3. Communication –what kind of discussions and debate is there between group members?  Do they focus on the issue at hand or the personalities involved?  How well do they share with others what they are doing and why?  Do they have a shared and common understanding which they can consistently and clearly articulate?
  4. Relationships  – are they cooperative and collaborative, or is it a case of acting in the individual’s self-interest?  Is the nature of the relationship long-term, strategic and aligned; or are the relationships short-term and transactional in their focus?
  5. Power – is power perceived by the group and its members to be vested in the group itself, and thus all members are subordinate to the group; or is it perceived to be vested in certain individuals for who the group’s interests are subordinate to theirs?

Do you have a leadership team or a leadership committee?  Think carefully before you answer.  If your team is exhibiting signs of dysfunction then it is likely that you have a group that is a committee or has strong leanings to some of the characteristics of a committee than a team.

Consider one of the dysfunctional teams you either have been on or are a part of now.  Is your team a committee in disguise as a team?  If so, can you apply this distinction to diagnose the problem and get your team on track?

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How to Use Frames to Control Conversations

Frames are a powerful tool that allows you to define how a situation, event or occurrence can be viewed.  If you set the frame, you control the conversation; if you control the conversation, you can control the relationship; and if you control the relationship, you control the business opportunity.

A framework in the same way as the frame around a picture.  A good picture frame draws you into the picture so you can focus on it, and enhances the picture, without being apparent itself.

  1. Provides focus – so you are able to focus your clients, via your use and control of language, on what you see to be as the pith of the matter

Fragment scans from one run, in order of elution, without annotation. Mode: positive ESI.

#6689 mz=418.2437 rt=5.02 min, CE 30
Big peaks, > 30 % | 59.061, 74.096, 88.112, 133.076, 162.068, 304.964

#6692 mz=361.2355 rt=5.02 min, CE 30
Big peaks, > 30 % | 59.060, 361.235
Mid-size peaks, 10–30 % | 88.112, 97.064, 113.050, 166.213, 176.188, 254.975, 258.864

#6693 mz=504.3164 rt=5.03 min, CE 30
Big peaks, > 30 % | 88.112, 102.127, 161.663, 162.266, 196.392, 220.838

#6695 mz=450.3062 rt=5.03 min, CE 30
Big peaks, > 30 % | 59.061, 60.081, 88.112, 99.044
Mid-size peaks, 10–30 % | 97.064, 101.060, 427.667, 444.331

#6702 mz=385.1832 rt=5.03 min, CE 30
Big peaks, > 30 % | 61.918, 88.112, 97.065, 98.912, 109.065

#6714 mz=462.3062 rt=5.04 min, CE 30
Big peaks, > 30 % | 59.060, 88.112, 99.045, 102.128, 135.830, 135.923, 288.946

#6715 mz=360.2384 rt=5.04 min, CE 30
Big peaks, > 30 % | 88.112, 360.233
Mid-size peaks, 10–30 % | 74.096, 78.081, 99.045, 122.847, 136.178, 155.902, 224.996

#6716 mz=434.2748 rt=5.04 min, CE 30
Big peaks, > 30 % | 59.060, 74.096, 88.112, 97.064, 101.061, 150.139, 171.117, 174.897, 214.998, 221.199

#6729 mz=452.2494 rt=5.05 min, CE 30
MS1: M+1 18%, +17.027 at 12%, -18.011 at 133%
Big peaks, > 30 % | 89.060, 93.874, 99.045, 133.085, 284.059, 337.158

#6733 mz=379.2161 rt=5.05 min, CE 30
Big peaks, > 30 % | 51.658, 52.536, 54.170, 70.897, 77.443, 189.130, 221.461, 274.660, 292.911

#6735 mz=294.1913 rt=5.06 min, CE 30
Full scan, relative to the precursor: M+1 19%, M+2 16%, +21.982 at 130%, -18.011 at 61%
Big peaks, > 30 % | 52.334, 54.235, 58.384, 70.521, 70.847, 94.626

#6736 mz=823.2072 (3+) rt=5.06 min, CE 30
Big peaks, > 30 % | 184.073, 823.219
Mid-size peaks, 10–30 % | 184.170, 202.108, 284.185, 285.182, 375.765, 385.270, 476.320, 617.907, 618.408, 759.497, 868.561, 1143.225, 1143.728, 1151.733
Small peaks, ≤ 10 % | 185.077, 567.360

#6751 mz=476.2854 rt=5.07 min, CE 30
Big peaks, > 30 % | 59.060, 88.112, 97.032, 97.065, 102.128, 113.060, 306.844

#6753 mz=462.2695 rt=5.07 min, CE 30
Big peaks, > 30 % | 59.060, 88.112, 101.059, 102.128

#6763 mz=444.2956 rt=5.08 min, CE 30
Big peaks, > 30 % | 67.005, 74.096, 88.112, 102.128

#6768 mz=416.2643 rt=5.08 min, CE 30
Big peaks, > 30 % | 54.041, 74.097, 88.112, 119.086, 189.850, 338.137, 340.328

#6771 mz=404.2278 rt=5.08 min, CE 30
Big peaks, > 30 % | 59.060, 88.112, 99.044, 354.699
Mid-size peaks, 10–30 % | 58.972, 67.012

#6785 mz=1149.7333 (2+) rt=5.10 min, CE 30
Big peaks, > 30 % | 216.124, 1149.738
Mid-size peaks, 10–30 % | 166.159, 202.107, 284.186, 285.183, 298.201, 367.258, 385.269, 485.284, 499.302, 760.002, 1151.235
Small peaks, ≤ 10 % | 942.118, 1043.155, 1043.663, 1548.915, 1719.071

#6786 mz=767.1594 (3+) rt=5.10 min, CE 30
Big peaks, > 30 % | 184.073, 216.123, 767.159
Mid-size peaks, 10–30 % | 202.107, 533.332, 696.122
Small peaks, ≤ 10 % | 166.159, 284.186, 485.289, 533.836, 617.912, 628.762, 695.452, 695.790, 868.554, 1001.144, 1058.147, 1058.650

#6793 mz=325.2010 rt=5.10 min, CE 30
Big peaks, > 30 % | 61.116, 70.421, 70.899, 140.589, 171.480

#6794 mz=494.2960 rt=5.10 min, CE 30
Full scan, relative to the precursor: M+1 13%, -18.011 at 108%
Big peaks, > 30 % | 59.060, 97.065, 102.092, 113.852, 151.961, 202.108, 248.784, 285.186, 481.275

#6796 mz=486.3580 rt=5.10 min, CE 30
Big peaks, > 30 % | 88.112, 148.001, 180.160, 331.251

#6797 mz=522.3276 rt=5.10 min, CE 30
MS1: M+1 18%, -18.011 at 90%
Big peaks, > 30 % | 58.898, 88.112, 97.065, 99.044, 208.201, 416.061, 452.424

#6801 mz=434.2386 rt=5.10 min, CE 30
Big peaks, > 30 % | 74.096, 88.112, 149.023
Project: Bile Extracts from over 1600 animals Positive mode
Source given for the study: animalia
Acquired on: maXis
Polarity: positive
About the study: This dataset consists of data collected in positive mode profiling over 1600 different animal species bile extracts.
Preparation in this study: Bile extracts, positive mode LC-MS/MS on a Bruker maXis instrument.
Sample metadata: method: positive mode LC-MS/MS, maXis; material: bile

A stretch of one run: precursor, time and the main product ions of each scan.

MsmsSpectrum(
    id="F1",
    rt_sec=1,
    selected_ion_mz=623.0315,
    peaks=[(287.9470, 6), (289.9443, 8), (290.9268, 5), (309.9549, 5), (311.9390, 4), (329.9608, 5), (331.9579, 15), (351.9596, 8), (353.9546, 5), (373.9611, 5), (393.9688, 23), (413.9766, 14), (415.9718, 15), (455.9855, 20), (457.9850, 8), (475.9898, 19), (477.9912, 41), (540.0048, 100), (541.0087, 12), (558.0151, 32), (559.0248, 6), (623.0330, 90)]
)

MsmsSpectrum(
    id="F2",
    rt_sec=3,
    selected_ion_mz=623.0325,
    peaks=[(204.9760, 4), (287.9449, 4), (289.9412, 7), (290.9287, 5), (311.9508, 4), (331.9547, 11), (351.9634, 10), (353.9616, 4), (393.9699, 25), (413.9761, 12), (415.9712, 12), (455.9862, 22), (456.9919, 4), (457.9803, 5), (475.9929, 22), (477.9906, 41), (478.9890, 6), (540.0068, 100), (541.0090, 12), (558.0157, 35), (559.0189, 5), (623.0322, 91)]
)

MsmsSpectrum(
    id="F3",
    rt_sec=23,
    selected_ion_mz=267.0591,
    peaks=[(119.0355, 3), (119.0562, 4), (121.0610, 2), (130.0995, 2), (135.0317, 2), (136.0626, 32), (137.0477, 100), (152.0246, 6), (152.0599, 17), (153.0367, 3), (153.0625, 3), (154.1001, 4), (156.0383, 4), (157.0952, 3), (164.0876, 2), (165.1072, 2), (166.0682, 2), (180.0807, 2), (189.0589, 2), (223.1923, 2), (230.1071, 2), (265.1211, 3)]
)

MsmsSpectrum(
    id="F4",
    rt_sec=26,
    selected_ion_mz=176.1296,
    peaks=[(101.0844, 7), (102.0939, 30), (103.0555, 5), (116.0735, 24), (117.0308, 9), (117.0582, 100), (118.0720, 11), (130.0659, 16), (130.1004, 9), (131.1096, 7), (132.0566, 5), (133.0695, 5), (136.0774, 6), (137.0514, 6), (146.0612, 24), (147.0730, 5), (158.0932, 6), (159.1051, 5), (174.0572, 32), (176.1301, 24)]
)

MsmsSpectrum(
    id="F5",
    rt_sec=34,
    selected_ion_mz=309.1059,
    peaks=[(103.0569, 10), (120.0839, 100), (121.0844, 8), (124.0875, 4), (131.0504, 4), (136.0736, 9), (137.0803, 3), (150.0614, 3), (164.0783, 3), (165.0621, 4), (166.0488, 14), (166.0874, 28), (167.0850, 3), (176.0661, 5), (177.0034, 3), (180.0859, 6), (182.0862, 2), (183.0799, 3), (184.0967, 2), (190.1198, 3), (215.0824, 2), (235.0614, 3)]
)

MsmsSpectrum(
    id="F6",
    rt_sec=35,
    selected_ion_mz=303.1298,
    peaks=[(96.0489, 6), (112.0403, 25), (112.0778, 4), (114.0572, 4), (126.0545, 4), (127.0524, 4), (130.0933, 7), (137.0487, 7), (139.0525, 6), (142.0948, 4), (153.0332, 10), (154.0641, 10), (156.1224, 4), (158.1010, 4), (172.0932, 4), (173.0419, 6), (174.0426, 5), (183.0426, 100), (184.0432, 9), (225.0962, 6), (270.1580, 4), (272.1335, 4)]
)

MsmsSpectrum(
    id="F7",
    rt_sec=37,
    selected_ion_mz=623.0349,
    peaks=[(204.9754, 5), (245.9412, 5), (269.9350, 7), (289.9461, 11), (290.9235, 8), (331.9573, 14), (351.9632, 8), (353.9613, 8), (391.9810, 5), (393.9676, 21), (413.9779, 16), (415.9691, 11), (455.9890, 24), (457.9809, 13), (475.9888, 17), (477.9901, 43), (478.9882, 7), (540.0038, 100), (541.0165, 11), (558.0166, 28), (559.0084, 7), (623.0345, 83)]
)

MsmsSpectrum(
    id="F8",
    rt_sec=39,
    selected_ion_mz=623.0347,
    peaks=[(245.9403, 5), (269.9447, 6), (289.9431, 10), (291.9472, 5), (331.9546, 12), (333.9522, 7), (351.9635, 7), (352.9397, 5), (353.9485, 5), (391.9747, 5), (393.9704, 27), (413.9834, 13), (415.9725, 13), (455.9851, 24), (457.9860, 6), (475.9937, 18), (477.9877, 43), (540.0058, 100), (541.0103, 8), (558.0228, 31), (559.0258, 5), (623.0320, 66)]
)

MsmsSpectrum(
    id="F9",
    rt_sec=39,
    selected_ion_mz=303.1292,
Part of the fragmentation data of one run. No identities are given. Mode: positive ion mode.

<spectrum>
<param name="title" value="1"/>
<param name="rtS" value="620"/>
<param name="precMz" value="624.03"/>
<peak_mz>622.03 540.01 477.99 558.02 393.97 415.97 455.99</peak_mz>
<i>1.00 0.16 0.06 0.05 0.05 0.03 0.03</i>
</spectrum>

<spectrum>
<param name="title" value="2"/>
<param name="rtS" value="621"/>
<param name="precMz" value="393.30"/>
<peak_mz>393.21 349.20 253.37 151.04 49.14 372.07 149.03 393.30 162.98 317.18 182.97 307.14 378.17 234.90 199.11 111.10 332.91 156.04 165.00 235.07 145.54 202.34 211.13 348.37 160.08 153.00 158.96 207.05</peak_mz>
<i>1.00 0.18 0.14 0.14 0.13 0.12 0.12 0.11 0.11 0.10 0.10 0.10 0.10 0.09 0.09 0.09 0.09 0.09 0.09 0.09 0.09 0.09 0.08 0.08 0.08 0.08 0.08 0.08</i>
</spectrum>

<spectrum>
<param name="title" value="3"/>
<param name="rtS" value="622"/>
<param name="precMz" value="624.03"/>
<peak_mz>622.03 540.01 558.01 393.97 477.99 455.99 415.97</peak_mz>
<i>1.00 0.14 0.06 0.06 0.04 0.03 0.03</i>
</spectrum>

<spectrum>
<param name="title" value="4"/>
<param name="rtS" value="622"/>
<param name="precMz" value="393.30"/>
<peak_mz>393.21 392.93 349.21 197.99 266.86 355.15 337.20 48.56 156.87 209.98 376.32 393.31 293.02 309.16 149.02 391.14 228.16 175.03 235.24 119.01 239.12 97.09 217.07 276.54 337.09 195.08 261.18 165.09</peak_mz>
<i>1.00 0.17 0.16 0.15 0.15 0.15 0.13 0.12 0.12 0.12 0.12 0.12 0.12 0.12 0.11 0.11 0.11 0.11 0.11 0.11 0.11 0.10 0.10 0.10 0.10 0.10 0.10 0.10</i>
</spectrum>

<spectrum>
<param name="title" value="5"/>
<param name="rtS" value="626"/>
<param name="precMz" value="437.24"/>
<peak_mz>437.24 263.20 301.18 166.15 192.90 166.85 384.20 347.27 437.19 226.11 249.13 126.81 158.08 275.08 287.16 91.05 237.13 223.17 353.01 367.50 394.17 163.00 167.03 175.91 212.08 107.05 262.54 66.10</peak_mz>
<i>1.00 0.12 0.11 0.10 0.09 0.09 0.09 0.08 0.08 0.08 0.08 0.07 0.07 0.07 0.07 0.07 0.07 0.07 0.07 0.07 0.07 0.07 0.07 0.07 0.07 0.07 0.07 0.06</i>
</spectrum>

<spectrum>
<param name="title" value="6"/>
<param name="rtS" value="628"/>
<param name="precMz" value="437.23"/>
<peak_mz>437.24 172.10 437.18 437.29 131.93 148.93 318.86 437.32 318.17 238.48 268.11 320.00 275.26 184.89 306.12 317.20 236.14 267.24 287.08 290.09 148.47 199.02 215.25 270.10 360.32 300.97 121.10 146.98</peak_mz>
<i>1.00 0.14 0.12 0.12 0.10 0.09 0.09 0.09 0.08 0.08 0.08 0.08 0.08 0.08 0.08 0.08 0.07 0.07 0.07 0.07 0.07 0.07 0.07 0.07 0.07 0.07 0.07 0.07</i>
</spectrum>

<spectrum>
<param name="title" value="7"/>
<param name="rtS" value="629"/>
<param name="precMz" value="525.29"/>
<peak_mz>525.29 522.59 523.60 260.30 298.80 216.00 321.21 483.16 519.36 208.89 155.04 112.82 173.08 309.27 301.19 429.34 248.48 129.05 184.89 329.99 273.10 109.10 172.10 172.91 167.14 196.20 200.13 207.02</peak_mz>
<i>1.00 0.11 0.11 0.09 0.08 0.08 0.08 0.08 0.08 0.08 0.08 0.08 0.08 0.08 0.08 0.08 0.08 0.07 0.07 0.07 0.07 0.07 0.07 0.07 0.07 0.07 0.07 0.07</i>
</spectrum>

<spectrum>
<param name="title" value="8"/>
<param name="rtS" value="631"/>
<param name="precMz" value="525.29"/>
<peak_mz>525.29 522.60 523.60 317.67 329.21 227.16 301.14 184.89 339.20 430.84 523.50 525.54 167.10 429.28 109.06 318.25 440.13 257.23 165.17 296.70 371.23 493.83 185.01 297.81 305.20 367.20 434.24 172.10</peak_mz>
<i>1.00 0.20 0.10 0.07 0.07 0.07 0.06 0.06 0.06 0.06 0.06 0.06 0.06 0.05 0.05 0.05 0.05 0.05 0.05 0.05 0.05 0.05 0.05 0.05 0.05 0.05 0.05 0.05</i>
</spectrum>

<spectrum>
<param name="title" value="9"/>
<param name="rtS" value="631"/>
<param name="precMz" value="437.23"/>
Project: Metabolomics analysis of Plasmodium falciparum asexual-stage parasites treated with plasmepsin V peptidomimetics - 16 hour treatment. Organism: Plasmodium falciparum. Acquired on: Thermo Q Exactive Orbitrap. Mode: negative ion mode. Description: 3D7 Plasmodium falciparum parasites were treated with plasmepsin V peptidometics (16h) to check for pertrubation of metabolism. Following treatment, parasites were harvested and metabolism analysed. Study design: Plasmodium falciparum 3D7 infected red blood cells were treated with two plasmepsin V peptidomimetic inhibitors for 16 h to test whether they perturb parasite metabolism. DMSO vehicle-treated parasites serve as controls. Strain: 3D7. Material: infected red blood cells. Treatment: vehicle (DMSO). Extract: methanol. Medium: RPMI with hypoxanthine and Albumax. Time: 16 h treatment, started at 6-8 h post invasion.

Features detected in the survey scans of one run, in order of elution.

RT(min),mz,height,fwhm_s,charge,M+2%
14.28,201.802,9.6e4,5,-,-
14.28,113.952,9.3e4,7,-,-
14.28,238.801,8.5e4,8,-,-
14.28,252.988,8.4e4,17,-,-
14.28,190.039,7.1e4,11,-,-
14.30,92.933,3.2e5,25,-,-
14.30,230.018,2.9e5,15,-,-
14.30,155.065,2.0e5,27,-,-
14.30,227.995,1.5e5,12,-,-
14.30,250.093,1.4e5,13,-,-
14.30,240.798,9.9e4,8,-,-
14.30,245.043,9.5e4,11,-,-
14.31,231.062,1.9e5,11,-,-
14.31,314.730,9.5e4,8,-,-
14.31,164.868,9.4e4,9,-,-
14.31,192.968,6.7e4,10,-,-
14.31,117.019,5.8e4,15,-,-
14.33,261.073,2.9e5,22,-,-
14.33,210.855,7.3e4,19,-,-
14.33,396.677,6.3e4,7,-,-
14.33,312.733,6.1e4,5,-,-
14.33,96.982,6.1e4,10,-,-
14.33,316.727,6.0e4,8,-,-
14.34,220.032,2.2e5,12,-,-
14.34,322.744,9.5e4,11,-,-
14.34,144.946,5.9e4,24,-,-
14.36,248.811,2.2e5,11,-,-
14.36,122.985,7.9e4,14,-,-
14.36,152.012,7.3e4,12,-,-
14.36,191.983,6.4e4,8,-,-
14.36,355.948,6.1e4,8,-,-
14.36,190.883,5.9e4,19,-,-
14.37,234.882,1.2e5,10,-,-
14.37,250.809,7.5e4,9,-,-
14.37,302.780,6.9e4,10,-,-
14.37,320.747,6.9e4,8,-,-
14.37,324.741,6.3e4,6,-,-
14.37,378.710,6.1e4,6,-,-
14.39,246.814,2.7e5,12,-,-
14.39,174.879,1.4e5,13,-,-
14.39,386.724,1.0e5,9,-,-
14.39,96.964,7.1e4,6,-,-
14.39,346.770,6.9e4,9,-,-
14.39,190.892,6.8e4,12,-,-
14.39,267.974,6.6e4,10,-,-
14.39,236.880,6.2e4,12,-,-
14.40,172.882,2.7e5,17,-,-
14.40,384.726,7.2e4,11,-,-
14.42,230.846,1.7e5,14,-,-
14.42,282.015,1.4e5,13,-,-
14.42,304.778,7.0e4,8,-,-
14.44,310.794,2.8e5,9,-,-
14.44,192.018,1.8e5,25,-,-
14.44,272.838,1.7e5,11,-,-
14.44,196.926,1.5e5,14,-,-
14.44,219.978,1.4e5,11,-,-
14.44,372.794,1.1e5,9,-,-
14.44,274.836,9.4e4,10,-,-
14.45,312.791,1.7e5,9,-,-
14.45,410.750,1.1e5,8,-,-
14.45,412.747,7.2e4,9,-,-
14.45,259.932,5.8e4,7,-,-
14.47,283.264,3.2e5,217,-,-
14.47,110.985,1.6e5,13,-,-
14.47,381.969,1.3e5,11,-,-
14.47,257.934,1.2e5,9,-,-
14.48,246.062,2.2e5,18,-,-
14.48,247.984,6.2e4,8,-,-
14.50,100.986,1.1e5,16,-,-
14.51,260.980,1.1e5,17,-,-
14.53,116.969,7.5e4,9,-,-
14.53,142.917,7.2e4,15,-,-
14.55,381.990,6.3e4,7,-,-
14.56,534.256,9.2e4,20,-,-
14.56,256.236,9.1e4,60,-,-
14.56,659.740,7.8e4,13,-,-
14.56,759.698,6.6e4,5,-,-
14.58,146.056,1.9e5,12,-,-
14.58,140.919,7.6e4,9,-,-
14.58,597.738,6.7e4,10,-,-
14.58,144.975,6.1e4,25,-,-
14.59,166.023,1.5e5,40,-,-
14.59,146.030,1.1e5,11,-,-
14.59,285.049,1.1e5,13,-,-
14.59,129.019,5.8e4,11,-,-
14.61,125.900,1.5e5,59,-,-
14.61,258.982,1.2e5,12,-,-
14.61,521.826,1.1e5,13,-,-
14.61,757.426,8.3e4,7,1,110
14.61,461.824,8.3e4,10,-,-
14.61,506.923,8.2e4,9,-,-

2. Reduces mental clutter – make it easier to identify what you need to focus on
  3. Helps to gain agreement
  4. Accelerates movement and progress
  5. Provides control

Inside of the frame is what is important, what is outside is what is not important as shown in the picture below.

Framing

Framing a Situation

For example, you may be behind budget by $20m.  You could frame this in a couple of different ways, and how you frame it will affect and determine how you perceive and act on this.

  • Frame 1 – As a Problem: We have a target of $200m for the year and we are currently behind by $20m. We should have made $150m by this point in the year, but we have only made $130m. This means that we now have to make $70m before the year end.  We need to work harder to get more deals in.
  • Frame 2 – As an Opportunity: We are working hard and well in a difficult market. We are $20m shy of where we currently want to be and need to make $70m by the year-end.  How can we leverage what we have already done?  How can we work with other areas to help them and us accelerate the time it takes to do deals and increase the average deal size?

You can see in the second frame provides a positive, optimistic and creative context from which to drive the conversation and generate innovative ideas and actions. This helps to inspire and motivate people.  The first frame is negative, pessimistic and looks at doing more of the same (which isn’t working well as they are behind budget). This is more judgmental and is likely to lower morale.

Think how you can frame things to engage and include others in what you are trying to do and to share this technique with your people, in turn, A powerful frame can help to shape the perception, interpretation and how people engage with the situation, occurrence or event.

To view or download a PDF version of this blog click here.

Share your thoughts and ideas here, or email me at andrew.cooke@business-gps.com.au